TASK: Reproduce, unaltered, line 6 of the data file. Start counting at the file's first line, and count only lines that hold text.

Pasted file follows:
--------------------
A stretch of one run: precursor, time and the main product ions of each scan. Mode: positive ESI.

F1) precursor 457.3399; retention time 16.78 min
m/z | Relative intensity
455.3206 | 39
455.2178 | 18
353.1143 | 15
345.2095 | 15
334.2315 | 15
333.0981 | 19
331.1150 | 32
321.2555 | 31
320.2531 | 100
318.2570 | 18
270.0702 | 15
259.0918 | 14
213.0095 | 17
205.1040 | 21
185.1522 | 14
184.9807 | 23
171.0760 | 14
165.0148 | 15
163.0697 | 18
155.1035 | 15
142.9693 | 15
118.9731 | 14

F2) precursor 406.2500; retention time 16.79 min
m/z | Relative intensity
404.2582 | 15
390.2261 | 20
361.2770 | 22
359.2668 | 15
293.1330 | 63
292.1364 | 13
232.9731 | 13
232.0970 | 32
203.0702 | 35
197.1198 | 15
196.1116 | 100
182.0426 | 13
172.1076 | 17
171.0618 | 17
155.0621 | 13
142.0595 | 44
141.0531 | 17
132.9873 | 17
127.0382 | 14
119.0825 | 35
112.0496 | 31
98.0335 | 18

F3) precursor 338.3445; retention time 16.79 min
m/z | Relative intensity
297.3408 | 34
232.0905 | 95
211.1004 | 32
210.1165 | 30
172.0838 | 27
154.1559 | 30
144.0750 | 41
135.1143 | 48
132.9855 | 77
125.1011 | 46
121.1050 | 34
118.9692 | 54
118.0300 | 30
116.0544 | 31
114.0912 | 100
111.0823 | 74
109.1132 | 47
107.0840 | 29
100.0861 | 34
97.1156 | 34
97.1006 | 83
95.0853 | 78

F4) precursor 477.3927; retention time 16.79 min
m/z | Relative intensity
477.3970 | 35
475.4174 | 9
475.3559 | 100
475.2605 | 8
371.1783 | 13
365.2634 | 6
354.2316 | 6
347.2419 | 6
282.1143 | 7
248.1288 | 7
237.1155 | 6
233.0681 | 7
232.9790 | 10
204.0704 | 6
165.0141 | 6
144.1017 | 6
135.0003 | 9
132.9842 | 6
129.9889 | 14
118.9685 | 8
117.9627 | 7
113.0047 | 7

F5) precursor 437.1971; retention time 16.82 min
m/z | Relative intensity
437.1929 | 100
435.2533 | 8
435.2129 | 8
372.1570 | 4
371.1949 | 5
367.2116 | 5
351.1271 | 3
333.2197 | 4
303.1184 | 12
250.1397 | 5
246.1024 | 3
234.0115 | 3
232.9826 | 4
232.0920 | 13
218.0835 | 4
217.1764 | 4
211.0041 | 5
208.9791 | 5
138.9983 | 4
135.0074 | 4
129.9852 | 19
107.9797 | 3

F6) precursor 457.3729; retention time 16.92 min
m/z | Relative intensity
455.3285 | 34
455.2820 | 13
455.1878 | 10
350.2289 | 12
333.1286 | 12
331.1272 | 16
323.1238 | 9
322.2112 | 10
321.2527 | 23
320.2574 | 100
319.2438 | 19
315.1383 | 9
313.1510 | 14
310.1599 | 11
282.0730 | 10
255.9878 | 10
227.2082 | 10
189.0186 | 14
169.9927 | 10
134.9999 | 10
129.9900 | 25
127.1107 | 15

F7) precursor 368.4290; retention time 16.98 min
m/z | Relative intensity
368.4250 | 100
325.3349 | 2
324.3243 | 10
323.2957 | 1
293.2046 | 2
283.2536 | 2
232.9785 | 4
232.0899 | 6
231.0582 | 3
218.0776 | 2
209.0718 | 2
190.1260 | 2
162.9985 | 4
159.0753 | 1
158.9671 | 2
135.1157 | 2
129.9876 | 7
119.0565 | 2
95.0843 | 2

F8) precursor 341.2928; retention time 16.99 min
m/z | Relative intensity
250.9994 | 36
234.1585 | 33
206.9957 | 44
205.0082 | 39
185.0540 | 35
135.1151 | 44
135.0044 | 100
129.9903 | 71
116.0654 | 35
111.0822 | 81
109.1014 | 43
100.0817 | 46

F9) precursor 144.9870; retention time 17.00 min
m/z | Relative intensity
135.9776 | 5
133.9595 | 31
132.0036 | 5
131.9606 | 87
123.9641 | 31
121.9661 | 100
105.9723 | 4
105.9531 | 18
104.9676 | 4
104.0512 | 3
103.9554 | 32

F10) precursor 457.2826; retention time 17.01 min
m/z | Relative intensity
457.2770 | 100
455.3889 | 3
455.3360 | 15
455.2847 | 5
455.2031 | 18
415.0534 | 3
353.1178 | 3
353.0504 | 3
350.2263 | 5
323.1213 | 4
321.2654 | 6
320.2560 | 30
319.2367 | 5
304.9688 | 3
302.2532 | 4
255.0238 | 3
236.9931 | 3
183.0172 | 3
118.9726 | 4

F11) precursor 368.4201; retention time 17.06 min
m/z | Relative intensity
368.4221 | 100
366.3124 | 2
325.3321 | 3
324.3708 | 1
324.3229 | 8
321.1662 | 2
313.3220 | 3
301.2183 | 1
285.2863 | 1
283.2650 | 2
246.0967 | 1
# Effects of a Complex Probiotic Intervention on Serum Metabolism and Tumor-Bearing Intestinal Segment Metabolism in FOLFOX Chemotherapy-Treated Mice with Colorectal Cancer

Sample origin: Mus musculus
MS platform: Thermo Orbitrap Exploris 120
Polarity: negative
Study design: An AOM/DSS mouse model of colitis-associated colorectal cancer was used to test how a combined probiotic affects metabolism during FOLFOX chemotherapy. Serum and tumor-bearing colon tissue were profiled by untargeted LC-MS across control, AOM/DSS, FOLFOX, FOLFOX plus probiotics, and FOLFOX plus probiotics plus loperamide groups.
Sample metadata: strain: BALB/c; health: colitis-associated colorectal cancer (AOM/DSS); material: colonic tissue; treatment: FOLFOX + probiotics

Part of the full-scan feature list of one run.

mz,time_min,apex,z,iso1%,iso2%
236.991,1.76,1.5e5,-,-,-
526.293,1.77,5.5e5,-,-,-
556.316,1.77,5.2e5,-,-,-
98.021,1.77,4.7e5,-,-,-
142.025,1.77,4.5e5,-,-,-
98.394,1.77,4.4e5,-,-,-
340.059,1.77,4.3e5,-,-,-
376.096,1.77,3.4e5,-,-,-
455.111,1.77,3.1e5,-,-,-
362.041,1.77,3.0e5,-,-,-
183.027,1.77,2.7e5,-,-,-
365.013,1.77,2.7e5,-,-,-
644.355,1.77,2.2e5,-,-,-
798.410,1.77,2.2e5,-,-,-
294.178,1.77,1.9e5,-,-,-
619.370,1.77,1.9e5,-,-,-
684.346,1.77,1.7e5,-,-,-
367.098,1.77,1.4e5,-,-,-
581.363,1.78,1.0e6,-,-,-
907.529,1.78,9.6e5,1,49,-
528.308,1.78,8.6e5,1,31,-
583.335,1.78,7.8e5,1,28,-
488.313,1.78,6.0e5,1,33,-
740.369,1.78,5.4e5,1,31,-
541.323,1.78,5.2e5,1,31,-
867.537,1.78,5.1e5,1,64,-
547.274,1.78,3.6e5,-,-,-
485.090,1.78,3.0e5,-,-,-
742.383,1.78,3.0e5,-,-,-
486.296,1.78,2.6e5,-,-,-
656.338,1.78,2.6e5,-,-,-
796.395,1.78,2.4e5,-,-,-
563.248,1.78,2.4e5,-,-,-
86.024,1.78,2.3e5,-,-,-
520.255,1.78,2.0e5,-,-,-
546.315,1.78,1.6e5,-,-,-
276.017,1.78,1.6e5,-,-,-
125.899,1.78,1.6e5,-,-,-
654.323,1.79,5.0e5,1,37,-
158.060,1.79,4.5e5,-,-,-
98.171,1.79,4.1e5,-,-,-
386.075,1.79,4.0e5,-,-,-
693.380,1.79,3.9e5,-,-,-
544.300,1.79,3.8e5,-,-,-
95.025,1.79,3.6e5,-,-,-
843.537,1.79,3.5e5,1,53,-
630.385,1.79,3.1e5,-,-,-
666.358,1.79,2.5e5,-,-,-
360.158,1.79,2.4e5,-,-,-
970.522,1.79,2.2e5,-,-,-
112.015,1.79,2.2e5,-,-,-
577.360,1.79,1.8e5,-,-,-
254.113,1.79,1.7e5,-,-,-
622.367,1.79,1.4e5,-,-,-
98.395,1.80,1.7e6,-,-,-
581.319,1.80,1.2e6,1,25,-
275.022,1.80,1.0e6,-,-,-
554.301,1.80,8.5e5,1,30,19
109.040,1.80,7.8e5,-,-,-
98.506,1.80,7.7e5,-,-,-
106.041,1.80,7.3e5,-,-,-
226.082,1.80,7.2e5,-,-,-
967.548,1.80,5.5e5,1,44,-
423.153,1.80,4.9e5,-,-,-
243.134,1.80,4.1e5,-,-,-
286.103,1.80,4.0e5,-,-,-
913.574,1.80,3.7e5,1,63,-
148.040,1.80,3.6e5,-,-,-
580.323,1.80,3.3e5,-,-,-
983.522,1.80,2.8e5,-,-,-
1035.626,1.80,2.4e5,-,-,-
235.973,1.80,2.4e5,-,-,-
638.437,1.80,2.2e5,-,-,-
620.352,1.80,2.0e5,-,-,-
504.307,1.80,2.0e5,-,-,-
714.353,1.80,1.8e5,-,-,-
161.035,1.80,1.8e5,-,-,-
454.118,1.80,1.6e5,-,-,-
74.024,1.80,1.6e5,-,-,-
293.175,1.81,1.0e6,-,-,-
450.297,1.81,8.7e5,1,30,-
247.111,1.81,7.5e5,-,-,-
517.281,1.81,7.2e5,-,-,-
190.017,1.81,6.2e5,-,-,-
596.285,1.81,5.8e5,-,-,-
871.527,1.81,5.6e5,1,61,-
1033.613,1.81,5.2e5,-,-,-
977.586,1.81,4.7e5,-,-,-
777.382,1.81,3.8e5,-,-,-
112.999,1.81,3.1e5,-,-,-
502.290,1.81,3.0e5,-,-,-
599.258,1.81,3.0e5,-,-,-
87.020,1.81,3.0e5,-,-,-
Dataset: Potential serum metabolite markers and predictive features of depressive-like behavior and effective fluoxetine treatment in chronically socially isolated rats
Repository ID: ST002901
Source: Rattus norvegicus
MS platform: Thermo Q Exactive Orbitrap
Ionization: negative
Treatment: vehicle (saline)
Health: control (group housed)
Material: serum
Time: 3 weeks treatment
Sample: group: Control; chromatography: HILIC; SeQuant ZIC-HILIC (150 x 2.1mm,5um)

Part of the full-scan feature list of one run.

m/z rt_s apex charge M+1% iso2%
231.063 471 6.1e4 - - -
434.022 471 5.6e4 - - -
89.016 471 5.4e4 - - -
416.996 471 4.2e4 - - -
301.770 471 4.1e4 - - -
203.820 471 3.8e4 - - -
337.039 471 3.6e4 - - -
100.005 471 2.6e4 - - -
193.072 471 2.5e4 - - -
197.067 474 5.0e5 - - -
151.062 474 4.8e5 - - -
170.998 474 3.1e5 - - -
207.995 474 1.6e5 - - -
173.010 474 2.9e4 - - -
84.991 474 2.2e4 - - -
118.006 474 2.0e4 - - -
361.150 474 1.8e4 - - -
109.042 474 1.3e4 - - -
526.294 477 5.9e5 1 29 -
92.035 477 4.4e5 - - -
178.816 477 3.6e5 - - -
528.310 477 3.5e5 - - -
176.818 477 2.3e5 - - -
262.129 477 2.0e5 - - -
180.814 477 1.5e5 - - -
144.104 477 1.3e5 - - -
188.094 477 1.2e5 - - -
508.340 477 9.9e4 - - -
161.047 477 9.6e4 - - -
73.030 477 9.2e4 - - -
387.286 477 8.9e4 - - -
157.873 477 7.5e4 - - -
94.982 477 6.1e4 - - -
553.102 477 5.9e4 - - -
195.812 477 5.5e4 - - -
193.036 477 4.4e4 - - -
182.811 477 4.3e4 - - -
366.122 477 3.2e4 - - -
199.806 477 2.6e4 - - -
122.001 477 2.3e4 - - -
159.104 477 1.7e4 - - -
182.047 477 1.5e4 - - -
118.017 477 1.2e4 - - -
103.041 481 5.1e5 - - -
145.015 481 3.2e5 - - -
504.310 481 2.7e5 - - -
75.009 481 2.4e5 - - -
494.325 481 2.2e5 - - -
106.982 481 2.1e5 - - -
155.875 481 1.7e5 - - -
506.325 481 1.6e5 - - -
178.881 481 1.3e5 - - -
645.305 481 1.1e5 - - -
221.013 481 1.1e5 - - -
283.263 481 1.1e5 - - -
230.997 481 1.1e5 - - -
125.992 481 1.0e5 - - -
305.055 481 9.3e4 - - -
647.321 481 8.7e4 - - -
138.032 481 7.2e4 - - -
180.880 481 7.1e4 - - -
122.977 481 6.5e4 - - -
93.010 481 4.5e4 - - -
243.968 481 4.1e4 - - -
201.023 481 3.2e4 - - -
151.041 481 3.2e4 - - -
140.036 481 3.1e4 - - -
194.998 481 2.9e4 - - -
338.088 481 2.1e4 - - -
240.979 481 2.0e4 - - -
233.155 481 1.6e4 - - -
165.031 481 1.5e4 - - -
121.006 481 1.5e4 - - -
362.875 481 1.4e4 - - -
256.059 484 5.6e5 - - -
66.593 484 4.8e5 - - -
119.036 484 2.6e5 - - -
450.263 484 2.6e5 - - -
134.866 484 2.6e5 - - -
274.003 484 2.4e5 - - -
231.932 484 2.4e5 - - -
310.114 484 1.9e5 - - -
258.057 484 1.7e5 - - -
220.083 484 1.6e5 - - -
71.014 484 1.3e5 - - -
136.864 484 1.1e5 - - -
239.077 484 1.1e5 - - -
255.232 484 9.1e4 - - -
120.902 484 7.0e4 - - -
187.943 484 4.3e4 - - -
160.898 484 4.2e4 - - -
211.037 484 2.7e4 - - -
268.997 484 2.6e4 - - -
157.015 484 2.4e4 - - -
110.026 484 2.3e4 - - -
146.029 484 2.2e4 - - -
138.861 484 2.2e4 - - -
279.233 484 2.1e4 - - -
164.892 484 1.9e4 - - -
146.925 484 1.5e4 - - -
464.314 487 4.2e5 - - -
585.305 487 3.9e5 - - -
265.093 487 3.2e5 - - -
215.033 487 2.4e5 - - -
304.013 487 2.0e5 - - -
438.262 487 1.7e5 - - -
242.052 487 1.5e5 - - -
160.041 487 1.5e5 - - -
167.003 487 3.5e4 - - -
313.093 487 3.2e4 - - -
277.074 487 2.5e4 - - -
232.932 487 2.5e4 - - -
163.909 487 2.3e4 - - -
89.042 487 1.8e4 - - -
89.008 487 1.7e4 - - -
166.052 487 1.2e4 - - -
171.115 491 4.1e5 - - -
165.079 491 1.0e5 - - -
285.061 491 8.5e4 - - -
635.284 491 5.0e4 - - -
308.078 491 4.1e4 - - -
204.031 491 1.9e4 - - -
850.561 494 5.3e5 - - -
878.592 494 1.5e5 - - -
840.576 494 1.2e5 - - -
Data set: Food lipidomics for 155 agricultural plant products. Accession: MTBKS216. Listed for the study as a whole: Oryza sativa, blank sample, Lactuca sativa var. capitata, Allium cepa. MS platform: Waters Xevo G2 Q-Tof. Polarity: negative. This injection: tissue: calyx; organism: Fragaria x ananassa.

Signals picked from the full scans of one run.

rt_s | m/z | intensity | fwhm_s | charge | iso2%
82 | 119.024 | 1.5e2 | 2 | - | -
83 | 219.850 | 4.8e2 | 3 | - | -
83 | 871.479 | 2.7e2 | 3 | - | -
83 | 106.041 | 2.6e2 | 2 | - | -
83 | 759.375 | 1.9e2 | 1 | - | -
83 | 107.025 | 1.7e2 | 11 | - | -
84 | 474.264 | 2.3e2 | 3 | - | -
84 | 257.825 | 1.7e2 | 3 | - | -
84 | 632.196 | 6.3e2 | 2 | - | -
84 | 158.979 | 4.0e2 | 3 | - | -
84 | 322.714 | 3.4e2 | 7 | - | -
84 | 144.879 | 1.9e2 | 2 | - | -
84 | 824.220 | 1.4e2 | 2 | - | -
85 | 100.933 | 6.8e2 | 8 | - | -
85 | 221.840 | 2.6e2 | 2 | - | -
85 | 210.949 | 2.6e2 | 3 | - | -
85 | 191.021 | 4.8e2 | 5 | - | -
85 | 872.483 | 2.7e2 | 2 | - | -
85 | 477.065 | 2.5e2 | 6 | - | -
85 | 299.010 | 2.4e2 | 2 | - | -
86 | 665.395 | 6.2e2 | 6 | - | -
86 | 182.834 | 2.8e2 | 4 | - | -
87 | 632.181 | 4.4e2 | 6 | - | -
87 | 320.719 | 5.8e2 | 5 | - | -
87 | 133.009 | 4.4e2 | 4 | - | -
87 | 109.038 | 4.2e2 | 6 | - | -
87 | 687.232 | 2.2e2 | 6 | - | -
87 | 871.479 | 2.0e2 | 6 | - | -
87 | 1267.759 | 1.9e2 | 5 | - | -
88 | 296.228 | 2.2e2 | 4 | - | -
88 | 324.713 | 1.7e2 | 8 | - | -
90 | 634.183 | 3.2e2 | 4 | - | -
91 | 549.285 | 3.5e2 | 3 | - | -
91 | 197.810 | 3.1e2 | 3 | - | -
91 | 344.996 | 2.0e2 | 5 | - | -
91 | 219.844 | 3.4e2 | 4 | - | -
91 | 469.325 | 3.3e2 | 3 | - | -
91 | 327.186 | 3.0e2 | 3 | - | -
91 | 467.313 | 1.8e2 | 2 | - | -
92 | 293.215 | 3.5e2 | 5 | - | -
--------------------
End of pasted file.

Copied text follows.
353.1143 | 15